Having qualified with their fuel tanks brimmed, so as to mitigate the dominance, the two BT46Bs of John Watson and Niki Lauda lined up second and third on the grid, six- and seven-tenths respectively adrift of Andretti’s Lotus.
In the race, Andretti held sway for 38 laps until Lauda found a way by. With the American’s Cosworth DFV engine expiring just eight laps later, Lauda romped to a 34-second win. Cue a paddock-full of crestfallen rivals.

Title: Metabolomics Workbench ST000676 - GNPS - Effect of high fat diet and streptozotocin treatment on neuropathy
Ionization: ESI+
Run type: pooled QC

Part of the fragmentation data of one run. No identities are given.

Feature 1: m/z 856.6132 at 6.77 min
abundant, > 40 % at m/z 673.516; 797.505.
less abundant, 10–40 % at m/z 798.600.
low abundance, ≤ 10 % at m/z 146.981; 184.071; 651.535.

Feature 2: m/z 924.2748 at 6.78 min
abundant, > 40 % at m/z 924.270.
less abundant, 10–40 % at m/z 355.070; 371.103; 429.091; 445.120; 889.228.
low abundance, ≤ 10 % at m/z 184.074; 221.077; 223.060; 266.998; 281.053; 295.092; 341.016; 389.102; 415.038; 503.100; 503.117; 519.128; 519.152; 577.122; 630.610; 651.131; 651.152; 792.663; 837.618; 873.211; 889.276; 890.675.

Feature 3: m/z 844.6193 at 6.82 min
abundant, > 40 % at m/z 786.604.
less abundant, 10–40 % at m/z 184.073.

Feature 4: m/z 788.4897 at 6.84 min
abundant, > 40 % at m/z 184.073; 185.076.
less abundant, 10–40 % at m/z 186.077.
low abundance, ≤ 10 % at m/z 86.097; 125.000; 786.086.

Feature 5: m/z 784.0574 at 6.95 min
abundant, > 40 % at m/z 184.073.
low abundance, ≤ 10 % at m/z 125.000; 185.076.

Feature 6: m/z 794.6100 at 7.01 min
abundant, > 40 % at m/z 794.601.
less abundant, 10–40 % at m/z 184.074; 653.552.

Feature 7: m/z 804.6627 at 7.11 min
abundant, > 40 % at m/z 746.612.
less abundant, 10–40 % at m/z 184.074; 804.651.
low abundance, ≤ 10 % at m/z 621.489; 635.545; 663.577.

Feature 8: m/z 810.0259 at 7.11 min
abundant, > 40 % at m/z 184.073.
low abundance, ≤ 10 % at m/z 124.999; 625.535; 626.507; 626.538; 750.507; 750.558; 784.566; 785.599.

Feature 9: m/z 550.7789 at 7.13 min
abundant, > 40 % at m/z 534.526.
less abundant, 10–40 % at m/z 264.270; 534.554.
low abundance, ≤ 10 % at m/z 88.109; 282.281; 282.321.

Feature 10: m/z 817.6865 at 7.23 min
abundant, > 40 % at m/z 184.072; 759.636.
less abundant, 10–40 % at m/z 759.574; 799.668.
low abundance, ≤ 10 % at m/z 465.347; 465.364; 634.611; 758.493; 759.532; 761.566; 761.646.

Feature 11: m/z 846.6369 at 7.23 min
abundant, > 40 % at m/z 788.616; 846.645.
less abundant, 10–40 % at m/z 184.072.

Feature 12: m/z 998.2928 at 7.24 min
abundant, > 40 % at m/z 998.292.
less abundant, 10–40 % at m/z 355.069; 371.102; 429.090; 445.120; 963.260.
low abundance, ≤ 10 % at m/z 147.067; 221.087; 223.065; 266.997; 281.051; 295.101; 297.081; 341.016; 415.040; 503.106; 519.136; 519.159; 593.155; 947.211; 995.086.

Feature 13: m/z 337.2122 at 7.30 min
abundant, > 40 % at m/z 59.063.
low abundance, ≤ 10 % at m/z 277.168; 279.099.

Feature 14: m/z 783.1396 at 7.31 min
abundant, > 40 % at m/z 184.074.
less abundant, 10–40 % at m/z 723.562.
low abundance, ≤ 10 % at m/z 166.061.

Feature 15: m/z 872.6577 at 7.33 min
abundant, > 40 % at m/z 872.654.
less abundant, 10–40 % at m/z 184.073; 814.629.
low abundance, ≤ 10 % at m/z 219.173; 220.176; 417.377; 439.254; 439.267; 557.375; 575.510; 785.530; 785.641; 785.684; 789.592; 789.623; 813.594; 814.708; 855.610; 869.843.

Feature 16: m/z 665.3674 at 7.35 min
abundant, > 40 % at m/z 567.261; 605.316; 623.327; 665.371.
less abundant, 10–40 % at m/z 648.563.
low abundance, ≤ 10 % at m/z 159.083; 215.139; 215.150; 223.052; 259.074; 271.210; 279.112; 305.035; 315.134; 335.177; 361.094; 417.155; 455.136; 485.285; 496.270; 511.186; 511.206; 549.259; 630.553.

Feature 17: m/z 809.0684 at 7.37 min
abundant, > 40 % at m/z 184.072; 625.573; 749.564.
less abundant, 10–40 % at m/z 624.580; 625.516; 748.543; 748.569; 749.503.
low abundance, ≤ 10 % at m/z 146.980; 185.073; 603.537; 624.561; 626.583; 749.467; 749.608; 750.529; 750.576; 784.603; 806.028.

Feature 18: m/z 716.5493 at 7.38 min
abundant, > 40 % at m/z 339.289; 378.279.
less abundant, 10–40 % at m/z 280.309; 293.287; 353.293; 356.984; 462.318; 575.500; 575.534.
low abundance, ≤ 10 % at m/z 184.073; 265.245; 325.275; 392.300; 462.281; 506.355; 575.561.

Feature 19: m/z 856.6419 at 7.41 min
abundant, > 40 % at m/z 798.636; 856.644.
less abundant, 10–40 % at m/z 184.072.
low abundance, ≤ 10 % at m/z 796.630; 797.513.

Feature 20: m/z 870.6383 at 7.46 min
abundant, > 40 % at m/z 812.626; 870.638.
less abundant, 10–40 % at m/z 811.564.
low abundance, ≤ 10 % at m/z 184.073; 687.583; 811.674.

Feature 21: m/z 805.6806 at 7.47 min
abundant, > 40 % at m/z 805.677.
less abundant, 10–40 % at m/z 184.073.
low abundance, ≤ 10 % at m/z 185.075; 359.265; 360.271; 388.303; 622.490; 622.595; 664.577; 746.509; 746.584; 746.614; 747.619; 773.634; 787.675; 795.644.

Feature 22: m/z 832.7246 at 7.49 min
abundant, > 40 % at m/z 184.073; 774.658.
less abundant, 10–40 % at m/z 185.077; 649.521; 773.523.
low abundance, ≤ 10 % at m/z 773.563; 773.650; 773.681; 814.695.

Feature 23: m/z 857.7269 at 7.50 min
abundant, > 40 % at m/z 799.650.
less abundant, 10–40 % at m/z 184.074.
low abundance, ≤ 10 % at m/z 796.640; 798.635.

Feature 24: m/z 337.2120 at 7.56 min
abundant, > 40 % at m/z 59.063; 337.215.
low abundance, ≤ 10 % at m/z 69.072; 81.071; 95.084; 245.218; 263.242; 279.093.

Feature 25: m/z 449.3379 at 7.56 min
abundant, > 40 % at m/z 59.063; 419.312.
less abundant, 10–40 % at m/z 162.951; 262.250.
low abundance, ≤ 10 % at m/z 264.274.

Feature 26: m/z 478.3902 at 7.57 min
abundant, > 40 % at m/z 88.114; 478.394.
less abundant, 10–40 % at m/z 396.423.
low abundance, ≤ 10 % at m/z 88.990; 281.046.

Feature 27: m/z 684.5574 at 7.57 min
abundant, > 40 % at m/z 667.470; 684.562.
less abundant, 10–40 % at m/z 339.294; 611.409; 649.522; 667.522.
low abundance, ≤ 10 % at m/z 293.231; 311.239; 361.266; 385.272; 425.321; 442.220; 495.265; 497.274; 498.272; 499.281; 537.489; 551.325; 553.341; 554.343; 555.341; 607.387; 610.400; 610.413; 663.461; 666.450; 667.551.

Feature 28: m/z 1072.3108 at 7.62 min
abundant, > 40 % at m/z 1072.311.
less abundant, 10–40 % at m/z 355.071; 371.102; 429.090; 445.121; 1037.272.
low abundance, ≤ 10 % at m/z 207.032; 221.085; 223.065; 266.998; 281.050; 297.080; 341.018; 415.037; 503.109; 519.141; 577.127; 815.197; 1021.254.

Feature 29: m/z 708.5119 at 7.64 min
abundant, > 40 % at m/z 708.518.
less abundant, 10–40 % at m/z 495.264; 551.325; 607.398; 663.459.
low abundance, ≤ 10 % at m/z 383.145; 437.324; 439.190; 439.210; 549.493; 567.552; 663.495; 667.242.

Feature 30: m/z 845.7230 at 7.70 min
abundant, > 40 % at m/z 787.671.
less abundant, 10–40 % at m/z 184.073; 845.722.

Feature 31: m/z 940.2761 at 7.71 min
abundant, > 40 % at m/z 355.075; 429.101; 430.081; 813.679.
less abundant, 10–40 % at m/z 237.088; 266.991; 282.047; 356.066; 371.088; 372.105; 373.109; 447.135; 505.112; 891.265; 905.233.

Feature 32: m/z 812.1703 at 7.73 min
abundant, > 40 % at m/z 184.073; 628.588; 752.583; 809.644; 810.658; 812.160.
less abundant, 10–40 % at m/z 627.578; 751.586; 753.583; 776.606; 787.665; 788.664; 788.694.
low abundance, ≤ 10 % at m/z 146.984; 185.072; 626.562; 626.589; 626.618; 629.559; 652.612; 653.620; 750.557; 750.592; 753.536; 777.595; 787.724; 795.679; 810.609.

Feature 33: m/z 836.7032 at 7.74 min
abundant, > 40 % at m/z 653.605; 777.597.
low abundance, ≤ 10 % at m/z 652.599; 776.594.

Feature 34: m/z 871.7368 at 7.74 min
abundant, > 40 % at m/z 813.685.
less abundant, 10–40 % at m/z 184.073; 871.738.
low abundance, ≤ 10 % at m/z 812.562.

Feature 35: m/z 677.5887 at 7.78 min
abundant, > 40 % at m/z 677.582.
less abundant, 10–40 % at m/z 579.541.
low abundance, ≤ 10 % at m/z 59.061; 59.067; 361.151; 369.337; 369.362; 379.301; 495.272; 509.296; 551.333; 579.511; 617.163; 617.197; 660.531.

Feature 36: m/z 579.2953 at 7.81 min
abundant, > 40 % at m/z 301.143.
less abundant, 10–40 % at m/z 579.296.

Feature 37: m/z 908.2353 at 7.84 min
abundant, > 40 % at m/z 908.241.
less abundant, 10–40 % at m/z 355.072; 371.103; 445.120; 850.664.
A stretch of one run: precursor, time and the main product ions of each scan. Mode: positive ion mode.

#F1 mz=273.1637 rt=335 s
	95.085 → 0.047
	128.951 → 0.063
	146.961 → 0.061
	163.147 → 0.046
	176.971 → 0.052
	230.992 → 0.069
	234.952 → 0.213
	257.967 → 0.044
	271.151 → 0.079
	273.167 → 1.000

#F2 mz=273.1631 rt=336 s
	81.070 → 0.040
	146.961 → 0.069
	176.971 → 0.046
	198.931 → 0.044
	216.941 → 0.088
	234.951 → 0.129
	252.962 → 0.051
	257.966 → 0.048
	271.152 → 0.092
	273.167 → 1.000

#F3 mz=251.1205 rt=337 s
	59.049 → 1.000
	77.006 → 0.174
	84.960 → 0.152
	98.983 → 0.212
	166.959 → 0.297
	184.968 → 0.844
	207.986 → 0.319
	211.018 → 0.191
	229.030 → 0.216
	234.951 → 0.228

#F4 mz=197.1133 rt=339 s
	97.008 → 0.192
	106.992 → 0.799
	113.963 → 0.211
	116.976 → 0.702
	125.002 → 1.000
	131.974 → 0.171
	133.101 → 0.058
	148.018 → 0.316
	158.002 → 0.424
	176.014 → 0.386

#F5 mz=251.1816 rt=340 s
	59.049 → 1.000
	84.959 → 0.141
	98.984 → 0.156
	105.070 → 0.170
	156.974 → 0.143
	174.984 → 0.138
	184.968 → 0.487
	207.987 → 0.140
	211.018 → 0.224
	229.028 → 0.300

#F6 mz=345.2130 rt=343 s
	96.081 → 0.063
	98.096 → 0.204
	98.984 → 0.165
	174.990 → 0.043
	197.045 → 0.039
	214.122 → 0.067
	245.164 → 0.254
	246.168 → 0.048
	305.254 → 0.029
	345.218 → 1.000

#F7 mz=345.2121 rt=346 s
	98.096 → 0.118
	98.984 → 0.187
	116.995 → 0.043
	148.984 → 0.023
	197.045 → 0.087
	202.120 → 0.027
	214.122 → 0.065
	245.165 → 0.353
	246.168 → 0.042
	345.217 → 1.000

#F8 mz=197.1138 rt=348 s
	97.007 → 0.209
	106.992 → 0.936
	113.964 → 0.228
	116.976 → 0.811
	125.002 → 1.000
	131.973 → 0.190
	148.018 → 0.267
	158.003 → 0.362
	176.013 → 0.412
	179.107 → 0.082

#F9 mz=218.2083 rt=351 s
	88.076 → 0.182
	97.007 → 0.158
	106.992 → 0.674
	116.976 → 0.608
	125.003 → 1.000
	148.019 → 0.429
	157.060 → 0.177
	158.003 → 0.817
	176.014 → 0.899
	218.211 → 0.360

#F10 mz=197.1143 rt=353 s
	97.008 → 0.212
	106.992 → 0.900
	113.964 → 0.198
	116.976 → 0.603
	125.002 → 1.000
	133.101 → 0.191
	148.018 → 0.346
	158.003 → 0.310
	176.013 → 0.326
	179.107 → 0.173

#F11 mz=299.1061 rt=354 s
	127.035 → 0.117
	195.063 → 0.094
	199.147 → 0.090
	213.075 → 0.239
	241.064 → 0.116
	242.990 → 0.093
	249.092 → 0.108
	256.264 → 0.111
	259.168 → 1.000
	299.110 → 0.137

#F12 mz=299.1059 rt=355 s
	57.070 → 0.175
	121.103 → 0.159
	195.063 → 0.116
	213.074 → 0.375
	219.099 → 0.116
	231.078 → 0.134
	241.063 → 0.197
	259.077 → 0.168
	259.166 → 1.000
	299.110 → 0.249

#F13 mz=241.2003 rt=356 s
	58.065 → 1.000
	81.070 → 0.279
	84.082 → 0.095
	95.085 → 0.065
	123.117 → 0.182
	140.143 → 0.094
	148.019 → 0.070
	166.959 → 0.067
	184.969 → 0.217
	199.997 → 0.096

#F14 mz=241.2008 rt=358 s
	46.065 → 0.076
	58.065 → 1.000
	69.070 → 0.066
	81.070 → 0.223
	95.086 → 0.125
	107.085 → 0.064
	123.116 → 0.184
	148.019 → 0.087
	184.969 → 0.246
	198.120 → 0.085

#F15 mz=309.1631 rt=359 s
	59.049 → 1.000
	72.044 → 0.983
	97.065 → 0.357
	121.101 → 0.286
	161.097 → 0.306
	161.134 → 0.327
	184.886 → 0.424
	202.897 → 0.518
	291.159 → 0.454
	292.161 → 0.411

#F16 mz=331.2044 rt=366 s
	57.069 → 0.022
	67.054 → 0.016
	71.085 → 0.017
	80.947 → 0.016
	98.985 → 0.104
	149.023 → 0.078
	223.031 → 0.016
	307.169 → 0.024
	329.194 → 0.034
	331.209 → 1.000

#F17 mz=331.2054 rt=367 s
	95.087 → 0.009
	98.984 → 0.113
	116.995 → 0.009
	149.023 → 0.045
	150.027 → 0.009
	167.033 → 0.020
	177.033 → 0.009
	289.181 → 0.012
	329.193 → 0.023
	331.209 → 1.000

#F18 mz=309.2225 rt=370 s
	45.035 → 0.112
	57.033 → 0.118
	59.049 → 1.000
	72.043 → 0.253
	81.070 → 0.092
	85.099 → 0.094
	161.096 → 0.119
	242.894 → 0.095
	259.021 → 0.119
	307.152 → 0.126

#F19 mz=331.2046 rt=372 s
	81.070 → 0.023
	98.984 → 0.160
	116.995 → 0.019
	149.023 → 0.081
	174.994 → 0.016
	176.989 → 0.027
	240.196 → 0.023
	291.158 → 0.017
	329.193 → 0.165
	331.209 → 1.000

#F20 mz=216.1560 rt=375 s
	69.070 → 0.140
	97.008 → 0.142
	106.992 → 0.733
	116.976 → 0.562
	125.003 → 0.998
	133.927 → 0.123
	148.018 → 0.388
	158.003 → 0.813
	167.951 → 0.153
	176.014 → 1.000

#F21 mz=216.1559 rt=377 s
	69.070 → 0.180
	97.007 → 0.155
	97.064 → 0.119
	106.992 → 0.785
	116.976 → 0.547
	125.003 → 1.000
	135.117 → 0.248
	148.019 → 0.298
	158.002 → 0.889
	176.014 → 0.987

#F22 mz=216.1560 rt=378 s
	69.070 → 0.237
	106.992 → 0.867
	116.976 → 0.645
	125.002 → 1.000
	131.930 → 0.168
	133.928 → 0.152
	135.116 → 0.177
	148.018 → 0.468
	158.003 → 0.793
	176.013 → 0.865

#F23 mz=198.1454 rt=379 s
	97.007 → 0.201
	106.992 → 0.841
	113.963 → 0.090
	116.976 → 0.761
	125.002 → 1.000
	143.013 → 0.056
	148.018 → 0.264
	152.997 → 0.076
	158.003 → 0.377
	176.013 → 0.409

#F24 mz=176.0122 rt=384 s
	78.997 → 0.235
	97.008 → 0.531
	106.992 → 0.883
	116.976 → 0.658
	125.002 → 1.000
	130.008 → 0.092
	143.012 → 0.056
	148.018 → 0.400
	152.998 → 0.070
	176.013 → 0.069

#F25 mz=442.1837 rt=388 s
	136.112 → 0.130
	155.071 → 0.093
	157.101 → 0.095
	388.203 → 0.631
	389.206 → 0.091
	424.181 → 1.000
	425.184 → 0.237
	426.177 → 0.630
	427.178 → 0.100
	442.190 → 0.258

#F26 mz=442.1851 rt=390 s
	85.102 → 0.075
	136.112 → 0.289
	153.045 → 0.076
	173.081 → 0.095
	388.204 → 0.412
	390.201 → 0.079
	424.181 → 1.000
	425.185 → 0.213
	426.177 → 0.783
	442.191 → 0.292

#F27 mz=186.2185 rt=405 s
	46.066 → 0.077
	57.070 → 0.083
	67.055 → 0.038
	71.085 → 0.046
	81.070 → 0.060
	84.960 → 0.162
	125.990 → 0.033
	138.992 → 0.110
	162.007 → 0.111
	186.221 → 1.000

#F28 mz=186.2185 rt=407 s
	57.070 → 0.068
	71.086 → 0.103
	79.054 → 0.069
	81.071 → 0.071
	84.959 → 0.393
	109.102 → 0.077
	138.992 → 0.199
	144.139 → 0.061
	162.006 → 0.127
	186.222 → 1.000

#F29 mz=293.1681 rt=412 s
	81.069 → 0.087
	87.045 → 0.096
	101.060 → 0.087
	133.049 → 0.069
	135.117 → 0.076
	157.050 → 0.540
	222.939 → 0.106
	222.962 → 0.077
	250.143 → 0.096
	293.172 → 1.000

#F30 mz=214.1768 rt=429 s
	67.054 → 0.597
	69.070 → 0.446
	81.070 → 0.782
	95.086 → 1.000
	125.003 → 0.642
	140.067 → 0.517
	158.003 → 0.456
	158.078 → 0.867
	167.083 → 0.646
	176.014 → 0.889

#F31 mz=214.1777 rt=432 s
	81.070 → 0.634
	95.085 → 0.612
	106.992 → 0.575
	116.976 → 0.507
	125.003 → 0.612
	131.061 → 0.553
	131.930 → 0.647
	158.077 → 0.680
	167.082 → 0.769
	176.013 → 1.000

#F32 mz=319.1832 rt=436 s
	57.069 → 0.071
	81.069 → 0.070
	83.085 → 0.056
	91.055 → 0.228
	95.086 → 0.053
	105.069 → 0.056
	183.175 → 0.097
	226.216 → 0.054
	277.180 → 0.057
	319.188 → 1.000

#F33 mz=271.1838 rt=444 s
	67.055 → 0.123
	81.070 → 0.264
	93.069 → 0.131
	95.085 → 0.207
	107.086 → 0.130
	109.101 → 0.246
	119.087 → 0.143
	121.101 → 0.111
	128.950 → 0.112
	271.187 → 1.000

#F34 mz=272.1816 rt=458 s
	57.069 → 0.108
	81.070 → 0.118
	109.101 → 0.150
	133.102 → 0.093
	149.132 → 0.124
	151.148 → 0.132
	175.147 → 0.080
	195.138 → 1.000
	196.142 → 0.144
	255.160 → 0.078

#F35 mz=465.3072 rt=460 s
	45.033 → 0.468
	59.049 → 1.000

The film features vox-pops from Murray, Ecclestone, Andretti and Watson. All are pretty vocal on the various merits and misfortunes of the technology, depending on which camp they were in.
What is clear is that, contrary to popular theory, the car was never banned. Ecclestone withdrew the BT46B before the next race in France; he had his eye on F1’s bigger picture, of course.
What is also indisputable is that this sort seat-of-the-pants, daredevil engineering ingenuity doesn’t see the light of day in modern F1’s prescriptive times.